What is the difference between a fire door and a fire exit?

If you need to have fire safety doors installed or replaced on your premises, it’s important that the difference between the two is clear. In this article we will clarify the purpose of a fire exit door compared with the purpose of a fire door.

Fire Doors

Example of a fire door

Fire doors are normally internally fitted and are designed to act as a barrier to fire and smoke  between separate compartments of a structure to enable a safe escape route for people inside the building. 

Certified fire doors will be resistant to fire and smoke when closed, for a minimum specified length of time specified by their FD rating. 

Fire Exit Doors

A fire exit door usually serves as the final opening to the outside of the building.

They easily opened via a panic bar or push pad from the inside in the event of an emergency. They can also be opened from the outside required using an external access device.

Differences between fire exits and fire doors


A fire exit door’s primary purpose is to facilitate a quick and easy escape in the event of a fire or other emergency. It’s primary purpose is not to stop the spread of fire (although some fire exit doors are designed to do both). In contrast, a fire door’s primary purpose is to prevent or slow down the spread of fire between different rooms. 


Due to their differing purposes, fire doors and fire exit doors are usually located in different parts of a building. A fire exit door is typically found on the exterior of a building, acting as the final door of an escape route. In contrast, fire doors are usually located internally, on stairwells, between rooms and on front doors for apartments in a residential block.


Fire exit doors must never be locked from the inside in a way that would prevent an easy escape without a key. For security reasons, most fire exit doors are lockable from the outside using some form of OAD (Outer Access Device) but the lock is “overridden” and the door opens without a key if the internal panic hardware is pressed. Fire exit doors can be left open if desired, although it generally presents a security risk. 

On the other hand, fire doors should always be closed and have a self latching feature to ensure this happens. Fire doors rarely need to be locked as they are internally fitted and designed purely to stop the spread of fire. However, in some instances (such as a front door to an apartment) the fire door will also need to allow a quick and easy escape. In these instances a panic bar isn’t required, but you’ll need to utilise a special type of lock that can be unlocked without a key from the inside, such as a thumbturn euro cylinder.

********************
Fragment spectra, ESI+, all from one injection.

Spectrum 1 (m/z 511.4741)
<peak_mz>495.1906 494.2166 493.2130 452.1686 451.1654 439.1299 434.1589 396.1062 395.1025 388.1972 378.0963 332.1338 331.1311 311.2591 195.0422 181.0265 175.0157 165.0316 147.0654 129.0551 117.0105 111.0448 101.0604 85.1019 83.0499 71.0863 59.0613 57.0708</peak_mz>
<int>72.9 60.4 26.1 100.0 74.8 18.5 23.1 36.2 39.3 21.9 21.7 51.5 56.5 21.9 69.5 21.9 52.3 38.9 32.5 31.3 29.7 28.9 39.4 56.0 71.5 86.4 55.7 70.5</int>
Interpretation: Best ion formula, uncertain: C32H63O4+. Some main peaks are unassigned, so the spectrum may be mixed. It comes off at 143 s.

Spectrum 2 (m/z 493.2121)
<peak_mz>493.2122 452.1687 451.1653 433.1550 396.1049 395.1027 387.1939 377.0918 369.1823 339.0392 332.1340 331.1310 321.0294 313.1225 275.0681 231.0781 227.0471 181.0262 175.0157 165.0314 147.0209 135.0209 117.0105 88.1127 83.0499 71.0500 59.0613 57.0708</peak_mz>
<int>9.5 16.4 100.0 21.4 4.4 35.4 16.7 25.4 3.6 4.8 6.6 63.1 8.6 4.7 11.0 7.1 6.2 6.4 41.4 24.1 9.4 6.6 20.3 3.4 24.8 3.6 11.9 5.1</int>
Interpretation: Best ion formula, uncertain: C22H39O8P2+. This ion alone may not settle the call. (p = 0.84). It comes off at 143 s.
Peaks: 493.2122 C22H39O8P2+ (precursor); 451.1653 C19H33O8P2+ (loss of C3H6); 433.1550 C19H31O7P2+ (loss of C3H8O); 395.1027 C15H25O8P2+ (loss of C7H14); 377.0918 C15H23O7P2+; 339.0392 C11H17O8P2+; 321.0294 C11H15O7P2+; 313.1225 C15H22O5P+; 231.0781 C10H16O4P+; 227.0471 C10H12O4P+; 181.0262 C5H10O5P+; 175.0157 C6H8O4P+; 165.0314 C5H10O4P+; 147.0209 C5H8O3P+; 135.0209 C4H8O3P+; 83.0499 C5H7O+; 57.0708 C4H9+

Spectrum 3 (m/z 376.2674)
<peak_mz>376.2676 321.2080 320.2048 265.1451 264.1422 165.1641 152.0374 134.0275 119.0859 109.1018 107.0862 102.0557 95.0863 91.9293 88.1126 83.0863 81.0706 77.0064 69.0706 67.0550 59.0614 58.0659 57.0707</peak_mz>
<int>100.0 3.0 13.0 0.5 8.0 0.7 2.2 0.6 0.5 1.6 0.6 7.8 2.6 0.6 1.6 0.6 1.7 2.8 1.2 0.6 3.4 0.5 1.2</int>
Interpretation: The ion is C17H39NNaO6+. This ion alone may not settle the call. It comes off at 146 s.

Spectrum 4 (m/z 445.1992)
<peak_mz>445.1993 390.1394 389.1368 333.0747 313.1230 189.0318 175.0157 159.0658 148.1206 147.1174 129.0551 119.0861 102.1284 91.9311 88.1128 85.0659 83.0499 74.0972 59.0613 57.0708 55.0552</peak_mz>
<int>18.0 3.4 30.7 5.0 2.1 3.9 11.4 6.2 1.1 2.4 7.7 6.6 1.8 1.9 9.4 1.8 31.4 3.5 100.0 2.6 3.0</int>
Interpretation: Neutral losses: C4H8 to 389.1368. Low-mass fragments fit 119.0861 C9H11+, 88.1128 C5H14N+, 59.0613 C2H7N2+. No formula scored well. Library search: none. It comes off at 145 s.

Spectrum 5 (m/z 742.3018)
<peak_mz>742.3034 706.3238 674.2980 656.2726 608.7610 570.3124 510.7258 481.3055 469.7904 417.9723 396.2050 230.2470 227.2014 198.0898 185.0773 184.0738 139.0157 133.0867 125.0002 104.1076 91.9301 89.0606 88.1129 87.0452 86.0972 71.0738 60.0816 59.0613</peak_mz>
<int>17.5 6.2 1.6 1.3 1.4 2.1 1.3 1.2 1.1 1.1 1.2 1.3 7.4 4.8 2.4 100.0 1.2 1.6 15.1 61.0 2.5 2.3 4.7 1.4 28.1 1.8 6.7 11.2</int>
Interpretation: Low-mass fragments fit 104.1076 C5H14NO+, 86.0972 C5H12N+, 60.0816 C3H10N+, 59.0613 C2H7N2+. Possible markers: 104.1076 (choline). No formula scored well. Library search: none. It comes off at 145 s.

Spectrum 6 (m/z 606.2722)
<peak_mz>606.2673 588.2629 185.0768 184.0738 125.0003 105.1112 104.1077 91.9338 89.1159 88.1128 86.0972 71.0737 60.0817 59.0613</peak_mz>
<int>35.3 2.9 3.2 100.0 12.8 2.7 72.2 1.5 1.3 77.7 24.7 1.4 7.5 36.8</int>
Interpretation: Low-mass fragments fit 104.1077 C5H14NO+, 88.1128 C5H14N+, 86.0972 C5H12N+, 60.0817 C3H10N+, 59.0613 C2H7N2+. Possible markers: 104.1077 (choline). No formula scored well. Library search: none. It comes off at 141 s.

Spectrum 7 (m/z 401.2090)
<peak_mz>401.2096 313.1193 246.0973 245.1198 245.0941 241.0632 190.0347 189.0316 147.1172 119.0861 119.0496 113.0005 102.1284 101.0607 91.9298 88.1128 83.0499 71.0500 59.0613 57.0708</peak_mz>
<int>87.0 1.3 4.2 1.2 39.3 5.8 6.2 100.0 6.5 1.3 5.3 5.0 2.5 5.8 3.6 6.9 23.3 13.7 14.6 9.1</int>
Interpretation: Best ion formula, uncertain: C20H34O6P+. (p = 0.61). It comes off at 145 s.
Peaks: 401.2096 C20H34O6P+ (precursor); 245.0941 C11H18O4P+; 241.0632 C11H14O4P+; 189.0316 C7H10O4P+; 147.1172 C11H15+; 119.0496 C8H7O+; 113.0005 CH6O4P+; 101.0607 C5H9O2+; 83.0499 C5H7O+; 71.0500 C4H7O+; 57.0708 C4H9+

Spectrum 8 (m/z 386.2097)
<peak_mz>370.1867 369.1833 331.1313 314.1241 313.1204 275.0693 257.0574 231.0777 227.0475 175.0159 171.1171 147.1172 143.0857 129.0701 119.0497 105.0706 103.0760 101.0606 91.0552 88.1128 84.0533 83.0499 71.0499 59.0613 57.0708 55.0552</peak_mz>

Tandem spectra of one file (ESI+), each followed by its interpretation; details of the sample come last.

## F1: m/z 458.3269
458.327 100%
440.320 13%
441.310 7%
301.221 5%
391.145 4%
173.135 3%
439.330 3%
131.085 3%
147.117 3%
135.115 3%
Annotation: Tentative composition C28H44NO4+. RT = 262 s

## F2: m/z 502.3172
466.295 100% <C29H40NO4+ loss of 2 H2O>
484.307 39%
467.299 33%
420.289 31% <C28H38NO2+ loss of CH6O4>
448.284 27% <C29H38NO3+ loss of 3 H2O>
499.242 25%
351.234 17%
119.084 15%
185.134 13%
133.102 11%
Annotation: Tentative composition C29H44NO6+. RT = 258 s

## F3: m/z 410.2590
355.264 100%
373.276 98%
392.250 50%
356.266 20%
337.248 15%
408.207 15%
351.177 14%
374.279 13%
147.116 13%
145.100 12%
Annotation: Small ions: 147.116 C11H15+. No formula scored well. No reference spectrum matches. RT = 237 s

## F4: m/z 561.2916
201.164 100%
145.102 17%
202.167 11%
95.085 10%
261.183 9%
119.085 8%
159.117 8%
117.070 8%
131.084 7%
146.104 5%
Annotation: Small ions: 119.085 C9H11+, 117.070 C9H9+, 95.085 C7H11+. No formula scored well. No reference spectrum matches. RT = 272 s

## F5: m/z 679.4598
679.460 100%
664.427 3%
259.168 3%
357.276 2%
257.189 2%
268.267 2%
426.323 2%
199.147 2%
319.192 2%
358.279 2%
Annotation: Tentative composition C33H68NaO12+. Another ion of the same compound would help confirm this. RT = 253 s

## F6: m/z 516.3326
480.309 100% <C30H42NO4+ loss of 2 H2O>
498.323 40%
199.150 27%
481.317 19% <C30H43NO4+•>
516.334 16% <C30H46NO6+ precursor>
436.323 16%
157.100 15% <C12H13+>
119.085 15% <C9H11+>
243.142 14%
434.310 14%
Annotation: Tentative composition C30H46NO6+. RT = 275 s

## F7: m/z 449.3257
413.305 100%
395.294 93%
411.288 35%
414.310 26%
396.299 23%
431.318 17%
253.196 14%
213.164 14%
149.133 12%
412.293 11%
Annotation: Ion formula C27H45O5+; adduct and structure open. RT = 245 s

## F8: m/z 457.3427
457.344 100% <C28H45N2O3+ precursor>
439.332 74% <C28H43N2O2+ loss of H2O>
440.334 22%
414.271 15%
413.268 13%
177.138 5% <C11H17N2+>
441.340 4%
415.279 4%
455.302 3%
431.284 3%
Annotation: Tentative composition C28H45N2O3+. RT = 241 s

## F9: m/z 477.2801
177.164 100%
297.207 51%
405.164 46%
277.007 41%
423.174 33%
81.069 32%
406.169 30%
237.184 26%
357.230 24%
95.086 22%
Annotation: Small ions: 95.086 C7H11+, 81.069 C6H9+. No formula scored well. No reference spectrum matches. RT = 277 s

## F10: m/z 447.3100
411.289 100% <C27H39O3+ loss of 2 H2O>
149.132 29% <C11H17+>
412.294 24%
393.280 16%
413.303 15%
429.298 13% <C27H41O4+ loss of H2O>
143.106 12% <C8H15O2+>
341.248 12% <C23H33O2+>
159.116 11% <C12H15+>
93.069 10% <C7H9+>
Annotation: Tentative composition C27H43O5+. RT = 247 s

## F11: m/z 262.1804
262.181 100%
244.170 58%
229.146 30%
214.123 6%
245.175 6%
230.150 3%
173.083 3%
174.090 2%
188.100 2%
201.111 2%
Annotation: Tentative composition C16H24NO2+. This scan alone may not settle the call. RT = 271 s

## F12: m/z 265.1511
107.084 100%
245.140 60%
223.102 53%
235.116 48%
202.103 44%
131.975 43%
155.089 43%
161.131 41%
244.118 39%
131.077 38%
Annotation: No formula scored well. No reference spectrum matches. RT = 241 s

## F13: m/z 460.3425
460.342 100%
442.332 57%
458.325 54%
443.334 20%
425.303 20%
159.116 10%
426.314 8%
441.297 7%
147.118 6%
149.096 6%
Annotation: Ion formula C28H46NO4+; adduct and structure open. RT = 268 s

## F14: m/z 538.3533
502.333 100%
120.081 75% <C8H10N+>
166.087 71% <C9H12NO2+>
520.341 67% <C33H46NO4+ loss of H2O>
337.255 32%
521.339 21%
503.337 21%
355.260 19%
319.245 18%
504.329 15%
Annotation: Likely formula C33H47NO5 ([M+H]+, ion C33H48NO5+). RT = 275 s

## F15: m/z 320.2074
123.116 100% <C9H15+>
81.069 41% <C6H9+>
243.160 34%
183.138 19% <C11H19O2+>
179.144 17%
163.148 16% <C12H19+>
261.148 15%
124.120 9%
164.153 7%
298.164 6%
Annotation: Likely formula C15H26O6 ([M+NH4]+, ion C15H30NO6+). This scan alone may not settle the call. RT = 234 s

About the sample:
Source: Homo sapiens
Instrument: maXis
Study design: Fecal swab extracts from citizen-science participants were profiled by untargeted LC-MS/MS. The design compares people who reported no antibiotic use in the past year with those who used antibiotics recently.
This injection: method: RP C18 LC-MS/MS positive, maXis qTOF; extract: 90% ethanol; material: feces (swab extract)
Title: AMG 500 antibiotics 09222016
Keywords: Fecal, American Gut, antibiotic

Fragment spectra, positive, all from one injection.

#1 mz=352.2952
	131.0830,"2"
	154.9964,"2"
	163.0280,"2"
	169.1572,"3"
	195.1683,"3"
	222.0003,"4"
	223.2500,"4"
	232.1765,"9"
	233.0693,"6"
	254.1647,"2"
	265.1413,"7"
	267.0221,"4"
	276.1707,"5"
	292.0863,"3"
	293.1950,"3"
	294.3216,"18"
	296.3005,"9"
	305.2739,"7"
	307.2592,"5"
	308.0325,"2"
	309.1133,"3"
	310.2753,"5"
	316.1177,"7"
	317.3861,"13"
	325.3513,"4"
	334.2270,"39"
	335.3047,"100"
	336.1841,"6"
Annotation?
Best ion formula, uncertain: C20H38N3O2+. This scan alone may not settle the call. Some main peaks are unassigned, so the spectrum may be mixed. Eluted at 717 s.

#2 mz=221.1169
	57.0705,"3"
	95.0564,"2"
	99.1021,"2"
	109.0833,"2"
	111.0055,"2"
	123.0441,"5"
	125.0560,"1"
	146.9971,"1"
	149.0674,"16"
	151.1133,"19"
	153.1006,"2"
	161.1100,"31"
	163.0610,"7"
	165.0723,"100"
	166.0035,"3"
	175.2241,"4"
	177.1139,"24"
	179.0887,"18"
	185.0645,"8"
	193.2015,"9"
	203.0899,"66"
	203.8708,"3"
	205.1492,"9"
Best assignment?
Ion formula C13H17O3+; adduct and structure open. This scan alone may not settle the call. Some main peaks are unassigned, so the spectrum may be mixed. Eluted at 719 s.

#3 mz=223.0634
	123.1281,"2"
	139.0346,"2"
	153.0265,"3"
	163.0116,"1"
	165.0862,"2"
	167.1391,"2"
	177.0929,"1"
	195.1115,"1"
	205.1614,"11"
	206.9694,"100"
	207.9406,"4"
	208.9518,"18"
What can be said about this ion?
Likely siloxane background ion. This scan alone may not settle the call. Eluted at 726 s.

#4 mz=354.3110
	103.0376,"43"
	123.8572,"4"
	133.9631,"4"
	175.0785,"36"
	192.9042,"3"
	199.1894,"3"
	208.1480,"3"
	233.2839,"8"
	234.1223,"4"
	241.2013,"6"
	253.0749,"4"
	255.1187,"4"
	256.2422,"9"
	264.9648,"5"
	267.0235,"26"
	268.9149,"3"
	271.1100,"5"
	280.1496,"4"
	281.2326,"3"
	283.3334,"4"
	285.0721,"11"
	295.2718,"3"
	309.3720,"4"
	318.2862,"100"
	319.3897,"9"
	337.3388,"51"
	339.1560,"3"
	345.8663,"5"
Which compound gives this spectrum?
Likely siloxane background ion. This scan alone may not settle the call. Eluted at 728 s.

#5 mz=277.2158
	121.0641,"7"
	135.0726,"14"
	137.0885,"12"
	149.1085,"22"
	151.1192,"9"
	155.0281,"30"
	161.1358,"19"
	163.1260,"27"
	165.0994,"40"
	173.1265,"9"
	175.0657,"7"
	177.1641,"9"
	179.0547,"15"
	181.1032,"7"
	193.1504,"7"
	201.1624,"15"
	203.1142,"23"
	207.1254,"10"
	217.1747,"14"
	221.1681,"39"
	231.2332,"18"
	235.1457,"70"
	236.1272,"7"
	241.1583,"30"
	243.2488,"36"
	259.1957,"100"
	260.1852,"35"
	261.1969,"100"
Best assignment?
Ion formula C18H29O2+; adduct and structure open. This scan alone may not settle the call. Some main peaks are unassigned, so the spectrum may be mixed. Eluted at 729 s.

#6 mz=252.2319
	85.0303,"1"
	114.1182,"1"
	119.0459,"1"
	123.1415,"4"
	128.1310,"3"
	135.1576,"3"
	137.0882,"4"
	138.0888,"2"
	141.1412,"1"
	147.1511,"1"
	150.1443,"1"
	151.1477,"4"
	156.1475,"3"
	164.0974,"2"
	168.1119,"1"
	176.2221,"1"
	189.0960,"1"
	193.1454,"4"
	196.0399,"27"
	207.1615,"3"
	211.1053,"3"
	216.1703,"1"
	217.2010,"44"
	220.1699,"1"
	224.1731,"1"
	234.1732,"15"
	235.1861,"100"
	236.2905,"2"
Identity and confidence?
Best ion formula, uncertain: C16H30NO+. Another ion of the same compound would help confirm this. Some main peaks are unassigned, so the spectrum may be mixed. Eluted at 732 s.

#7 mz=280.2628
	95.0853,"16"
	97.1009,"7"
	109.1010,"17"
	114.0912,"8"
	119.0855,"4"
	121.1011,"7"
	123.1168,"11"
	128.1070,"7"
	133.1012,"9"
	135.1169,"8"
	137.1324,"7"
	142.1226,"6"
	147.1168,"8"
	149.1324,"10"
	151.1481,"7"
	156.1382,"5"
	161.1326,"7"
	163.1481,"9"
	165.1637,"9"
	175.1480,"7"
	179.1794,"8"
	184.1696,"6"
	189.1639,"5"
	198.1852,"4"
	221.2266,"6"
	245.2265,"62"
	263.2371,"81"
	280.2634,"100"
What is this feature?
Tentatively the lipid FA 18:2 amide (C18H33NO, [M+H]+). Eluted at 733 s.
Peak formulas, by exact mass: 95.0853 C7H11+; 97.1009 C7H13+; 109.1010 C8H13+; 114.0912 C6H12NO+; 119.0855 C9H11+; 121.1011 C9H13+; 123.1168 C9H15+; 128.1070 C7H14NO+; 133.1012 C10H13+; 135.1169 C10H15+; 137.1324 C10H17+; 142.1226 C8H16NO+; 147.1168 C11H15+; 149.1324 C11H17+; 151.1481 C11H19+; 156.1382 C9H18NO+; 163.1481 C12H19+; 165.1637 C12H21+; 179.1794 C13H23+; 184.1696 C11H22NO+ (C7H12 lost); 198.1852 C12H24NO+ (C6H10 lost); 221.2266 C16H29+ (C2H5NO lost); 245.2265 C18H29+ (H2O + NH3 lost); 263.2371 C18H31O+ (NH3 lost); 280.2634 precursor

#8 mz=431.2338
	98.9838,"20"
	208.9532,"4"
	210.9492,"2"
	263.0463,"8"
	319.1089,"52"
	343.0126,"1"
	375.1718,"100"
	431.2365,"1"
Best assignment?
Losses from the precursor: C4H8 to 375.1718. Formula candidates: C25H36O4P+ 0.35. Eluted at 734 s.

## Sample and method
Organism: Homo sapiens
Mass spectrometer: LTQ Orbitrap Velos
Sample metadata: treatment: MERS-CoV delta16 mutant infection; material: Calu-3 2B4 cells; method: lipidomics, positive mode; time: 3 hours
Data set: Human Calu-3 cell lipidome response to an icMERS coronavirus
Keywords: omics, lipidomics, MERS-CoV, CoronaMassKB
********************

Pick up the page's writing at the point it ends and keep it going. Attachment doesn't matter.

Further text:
Both types of fire safety door must not be obstructed at any point.


Fire doors and fire exit doors must both adhere to british standards and building regulations. These regulations will apply to the specification, installation and maintenance of fire doors and fire exit doors. Check out our alternative blogs for a more detailed insight into UK fire door regulations and the fire exit door regulations for businesses.


Fire exit doors should have green signage indicating an exit. Fire exit signs are green because this has become the universal colour for “go”. Every fire exit sign should be suitably illuminated via a reliable source of light and if not, should light up.

Example of and emergency exit sign

Fire doors should have blue and white signage placed on both sides of the door. These signs are blue as they indicate a positive instruction, telling people to keep the door closed.

Fire exit keep shut sign


Both fire doors and fire exit doors must be regularly maintained and tested in case of emergency. Key elements of these checks should include checking for obstructions and damage to the doors themselves. Fire escape doors should have a working push bar. Fire doors should have checks on seals, gaps and hinges. Check out our other blogs for more detail on fire door maintenance and fire exit door maintenance.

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